The utility of the CES-D as a depression screening measure among low-income women attending primary care clinics. The Center for Epidemiologic Studies-Depression

Int J Psychiatry Med. 2001;31(1):25-40. doi: 10.2190/FUFR-PK9F-6U10-JXRK.


Objective: Depressive disorders are among the most common medical disorders seen in primary care practice. The Center for Epidemiologic Studies-Depression (CES-D) scale is one of the measures commonly suggested for detecting depression in these clinics. However, to our knowledge, there have been no previous studies examining the validity of the CES-D among low-income women attending primary care clinics.

Method: Low-income women attending public primary care clinics (n = 179, ages 20-77) completed the CES-D and the Diagnostic Interview Schedule for the DSM-IV (DIS-IV).

Results: The results supported the validity of the CES-D. The standard cut-score of 16 and above yielded a sensitivity of .95 and specificity of .70 in predicting Major Depressive Disorder (MDD). However, over two-thirds of those who screened positive did not meet criteria for MDD (positive predictive value = .28). The standard cut-score appears valid, but inefficient for depression screening in this population. An elevated cut-score of 34 yielded a higher specificity (.95) and over 50 percent of the patients who screened positive had a MDD (positive predictive value = .53), but at great cost to sensitivity (.45).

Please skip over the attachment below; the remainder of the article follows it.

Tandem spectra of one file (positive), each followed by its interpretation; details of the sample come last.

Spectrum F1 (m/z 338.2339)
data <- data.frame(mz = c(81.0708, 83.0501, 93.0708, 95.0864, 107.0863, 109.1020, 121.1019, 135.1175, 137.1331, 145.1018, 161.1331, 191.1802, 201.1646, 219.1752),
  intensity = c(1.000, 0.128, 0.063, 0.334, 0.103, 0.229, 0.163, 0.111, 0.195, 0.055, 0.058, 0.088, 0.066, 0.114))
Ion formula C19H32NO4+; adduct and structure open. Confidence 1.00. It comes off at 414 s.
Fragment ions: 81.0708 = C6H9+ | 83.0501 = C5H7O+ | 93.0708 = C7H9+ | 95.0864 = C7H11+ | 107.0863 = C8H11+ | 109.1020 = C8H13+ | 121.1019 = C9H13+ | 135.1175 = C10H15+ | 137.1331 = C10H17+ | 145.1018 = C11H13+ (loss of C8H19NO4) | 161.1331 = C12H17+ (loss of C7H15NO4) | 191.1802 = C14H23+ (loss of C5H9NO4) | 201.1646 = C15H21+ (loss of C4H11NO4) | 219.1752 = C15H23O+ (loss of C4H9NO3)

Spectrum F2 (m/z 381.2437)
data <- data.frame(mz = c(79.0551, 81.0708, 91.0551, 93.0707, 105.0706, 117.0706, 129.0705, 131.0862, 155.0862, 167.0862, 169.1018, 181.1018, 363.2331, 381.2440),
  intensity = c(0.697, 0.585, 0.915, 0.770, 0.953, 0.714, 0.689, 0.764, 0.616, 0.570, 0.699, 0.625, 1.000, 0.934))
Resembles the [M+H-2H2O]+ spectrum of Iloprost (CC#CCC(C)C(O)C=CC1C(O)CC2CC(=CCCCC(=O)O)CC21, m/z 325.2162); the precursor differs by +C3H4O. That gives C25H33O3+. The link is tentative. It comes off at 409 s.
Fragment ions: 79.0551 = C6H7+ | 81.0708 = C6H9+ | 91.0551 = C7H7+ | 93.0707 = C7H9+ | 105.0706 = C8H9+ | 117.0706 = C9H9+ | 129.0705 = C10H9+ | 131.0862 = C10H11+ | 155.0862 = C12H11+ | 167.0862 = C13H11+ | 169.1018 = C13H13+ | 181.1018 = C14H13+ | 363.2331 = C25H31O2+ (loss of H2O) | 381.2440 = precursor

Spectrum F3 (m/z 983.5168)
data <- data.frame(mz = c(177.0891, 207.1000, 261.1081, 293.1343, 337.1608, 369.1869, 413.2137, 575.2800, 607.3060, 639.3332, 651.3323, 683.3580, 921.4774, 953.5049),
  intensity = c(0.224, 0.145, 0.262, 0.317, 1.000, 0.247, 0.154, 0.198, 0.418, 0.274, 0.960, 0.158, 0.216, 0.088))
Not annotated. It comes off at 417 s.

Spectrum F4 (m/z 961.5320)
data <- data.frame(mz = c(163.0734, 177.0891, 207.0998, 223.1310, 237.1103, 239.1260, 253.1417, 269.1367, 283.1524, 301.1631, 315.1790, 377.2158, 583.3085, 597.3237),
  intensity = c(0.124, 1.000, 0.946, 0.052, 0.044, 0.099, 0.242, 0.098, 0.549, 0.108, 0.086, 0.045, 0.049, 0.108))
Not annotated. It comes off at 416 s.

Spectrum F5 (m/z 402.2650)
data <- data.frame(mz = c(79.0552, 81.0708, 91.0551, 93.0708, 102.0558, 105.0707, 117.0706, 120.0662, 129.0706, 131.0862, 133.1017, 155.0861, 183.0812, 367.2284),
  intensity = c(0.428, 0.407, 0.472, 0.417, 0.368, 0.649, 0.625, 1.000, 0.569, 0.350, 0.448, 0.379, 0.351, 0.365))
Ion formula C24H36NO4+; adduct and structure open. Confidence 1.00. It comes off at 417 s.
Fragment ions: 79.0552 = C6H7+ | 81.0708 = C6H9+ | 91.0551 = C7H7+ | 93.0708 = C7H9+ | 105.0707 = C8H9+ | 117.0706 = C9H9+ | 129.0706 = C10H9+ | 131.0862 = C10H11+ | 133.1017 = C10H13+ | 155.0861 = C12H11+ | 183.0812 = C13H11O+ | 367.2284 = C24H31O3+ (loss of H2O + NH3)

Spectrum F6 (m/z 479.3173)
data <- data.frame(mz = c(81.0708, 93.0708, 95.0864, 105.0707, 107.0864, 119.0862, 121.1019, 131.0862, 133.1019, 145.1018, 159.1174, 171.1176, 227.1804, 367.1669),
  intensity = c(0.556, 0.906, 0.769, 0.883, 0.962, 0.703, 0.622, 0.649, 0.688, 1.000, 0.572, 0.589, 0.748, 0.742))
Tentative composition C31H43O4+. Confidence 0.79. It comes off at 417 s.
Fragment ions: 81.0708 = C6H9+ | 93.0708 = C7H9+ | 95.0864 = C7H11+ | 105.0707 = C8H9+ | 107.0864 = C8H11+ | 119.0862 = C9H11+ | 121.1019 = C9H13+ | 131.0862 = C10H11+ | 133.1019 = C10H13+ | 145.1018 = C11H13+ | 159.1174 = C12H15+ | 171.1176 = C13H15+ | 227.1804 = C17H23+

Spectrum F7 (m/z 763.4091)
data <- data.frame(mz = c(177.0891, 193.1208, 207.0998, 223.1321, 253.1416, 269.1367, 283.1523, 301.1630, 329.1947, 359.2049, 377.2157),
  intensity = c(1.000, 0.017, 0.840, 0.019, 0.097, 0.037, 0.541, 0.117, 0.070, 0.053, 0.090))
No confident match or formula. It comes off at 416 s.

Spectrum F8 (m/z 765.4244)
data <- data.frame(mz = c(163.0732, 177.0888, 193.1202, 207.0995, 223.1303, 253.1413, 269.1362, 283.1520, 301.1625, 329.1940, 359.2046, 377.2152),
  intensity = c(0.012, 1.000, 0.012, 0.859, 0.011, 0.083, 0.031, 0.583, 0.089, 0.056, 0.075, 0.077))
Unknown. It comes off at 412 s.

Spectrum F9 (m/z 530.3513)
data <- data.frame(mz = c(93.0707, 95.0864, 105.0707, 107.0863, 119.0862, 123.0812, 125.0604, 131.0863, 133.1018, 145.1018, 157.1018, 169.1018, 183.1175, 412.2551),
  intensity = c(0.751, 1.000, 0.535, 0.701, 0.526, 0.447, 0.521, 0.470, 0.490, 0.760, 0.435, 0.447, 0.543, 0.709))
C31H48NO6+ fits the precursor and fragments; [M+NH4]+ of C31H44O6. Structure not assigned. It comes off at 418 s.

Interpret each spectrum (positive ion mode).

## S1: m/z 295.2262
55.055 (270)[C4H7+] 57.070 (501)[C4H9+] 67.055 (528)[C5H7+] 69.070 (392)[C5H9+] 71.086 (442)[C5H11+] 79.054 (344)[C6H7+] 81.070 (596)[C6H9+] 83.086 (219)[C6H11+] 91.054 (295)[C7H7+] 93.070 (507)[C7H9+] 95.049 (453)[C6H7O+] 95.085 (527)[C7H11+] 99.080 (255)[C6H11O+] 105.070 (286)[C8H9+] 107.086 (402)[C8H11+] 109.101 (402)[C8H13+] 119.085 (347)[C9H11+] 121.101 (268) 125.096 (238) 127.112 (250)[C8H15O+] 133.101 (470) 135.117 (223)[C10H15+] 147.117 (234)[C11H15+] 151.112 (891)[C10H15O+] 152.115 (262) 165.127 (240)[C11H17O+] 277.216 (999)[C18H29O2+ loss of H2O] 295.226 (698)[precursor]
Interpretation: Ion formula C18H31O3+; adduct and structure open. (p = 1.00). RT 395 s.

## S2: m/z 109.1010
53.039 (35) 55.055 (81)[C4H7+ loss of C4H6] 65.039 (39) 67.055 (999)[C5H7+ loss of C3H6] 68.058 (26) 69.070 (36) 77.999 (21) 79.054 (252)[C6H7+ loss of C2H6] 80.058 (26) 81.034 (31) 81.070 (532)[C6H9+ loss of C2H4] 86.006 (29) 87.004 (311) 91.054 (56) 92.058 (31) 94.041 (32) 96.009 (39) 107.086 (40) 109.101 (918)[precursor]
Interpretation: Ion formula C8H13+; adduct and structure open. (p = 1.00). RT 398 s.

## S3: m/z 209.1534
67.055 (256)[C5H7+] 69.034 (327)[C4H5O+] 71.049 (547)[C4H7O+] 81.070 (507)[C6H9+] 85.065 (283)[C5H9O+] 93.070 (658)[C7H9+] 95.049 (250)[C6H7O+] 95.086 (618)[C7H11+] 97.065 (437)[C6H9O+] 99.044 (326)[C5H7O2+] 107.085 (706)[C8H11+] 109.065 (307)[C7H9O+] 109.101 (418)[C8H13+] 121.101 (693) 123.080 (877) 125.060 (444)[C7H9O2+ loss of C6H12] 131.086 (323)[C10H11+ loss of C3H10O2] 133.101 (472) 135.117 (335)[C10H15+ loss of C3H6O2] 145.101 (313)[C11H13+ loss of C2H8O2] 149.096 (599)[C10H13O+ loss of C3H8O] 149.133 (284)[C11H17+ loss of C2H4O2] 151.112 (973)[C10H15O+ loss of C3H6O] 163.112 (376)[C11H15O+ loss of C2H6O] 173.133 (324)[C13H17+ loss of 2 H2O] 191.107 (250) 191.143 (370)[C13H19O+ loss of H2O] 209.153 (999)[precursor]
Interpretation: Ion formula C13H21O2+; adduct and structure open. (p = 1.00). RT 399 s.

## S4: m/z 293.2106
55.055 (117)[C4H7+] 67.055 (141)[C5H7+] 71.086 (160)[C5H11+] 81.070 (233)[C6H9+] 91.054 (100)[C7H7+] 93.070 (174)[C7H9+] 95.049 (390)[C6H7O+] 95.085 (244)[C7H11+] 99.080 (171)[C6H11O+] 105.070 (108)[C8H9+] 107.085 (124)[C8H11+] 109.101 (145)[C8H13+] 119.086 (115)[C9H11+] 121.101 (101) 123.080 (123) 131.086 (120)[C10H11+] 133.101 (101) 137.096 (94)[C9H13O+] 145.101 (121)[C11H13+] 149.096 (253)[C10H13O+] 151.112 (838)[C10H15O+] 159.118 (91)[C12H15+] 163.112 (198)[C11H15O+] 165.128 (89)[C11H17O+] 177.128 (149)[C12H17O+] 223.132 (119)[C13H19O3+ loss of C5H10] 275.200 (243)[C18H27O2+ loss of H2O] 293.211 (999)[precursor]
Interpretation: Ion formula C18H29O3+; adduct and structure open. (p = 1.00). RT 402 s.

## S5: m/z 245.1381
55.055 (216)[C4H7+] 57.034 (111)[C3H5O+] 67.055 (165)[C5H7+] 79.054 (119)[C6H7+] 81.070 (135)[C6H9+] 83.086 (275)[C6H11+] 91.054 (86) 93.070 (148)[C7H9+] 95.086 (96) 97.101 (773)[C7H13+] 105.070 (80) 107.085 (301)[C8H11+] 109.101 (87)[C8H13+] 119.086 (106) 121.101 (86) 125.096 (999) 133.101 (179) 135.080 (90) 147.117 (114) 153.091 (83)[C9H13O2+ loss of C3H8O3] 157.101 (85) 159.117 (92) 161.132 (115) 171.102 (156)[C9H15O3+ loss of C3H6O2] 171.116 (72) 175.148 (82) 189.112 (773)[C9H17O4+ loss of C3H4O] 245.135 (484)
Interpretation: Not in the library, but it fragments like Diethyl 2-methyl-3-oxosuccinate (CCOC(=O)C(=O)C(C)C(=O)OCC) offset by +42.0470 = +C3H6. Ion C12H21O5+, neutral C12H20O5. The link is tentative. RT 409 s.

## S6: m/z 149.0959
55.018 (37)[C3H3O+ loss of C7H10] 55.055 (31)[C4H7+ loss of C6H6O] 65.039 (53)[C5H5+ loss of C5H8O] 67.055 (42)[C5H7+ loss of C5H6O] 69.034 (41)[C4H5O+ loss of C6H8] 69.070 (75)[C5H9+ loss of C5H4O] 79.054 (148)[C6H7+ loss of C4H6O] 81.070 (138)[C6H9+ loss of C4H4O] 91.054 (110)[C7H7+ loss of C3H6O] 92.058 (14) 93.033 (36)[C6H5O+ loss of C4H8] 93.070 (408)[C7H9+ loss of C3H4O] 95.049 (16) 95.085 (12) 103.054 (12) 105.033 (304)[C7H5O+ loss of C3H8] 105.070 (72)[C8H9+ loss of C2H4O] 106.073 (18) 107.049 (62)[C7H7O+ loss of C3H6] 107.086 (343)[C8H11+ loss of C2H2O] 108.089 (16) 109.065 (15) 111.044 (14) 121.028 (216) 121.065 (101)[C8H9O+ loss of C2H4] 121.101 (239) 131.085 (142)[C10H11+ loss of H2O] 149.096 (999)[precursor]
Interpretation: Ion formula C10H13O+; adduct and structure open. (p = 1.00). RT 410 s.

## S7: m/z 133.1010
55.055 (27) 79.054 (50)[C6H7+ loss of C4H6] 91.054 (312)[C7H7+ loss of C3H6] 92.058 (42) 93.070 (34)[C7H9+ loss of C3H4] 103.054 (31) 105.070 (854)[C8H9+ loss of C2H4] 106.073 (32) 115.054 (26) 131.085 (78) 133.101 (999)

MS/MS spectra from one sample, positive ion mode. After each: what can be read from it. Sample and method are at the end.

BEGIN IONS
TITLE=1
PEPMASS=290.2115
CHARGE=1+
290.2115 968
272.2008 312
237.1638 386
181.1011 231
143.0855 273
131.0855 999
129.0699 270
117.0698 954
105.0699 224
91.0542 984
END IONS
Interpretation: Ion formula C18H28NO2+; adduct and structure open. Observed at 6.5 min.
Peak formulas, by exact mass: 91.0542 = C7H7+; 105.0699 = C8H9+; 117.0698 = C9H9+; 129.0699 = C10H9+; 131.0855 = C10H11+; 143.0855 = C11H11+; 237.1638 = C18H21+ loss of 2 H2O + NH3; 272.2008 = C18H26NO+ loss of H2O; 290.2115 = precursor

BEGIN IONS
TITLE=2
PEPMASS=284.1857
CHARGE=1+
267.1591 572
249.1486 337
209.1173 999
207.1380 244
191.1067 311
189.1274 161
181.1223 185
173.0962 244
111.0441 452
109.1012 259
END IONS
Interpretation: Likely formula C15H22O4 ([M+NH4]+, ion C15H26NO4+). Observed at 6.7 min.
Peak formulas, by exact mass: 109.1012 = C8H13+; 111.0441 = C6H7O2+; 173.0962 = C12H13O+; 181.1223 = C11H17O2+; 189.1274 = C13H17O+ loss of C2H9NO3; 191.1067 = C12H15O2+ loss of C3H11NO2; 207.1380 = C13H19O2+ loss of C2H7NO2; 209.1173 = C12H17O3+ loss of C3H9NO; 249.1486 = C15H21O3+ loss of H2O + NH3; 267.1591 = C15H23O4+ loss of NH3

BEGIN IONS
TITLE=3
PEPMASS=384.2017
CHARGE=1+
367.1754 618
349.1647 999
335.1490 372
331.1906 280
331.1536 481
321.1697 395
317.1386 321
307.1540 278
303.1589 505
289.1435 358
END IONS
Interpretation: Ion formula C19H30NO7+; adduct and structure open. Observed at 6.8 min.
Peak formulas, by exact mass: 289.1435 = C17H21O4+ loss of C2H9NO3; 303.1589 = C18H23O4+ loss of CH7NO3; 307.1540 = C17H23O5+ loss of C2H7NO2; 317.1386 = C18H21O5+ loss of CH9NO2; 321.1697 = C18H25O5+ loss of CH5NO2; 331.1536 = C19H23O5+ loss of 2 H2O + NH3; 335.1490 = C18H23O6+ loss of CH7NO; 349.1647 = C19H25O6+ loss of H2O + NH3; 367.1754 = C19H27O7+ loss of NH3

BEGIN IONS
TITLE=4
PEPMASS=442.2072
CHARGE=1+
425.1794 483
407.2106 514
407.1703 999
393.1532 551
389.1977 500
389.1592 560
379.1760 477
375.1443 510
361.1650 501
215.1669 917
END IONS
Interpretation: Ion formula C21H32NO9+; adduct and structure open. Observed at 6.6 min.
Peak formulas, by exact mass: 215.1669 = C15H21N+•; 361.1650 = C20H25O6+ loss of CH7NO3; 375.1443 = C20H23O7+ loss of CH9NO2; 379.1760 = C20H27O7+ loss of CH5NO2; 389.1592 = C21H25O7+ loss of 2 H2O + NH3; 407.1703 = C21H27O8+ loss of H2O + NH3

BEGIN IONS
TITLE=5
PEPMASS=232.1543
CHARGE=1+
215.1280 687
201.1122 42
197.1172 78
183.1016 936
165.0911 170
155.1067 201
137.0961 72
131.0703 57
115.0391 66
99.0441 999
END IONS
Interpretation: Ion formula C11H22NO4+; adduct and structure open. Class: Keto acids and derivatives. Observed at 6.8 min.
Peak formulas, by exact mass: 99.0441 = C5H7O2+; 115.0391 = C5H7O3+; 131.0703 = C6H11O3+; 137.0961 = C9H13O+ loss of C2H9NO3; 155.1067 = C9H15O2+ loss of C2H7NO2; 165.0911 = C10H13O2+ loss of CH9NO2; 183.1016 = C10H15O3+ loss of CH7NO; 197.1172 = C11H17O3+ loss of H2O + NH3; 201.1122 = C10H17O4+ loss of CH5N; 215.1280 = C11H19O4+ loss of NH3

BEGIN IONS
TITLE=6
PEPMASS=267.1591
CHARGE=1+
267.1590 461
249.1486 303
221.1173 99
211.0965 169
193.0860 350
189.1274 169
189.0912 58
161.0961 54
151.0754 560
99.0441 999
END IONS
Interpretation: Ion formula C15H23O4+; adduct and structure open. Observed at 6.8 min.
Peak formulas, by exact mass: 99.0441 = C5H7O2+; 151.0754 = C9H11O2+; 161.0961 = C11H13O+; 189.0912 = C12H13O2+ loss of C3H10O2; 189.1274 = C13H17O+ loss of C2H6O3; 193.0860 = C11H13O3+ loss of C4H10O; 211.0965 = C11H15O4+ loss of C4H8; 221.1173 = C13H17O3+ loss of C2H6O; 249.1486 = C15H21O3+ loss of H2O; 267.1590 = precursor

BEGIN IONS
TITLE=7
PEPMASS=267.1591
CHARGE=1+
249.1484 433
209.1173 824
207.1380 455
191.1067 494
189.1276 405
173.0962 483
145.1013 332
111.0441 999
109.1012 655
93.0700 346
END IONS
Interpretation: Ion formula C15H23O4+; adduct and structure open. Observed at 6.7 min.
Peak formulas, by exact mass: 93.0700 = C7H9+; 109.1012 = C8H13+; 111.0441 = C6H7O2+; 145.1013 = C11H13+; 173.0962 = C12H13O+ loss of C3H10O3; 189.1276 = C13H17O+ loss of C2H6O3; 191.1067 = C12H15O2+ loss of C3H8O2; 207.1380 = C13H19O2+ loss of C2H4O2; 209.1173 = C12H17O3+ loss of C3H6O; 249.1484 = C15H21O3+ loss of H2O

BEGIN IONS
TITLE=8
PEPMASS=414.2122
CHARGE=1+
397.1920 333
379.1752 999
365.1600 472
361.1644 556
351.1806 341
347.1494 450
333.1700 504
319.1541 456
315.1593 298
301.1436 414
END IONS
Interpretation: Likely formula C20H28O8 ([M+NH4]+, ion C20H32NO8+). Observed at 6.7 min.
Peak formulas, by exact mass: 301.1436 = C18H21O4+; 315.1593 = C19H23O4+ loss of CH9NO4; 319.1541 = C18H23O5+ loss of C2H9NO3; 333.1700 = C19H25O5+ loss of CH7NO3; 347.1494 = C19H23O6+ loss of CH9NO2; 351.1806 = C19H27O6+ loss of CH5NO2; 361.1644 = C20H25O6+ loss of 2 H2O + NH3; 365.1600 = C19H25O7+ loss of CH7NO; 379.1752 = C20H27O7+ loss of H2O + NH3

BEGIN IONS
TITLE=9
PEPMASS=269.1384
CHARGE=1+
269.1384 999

Conclusion: Results indicated that the CES-D appears to be as valid for low-income, minority women as for any other demographic group examined in the literature. Despite similar validity, the CES-D appears to be inadequate for routine screening in this population. The positive predictive value remains very low no matter which cut-scores are used. The costs of the false positive rates could be prohibitive, especially in similar public primary care settings.

Publication types

  • Evaluation Study
  • Research Support, U.S. Gov't, P.H.S.
  • Review

MeSH terms

  • Adult
  • Aged
  • Ambulatory Care Facilities
  • Depressive Disorder, Major / diagnosis
  • Depressive Disorder, Major / epidemiology*
  • Female
  • Humans
  • Mass Screening*
  • Middle Aged
  • Primary Health Care*
  • Psychiatric Status Rating Scales
  • ROC Curve
  • Reproducibility of Results
  • Sensitivity and Specificity
  • Socioeconomic Factors
  • Surveys and Questionnaires*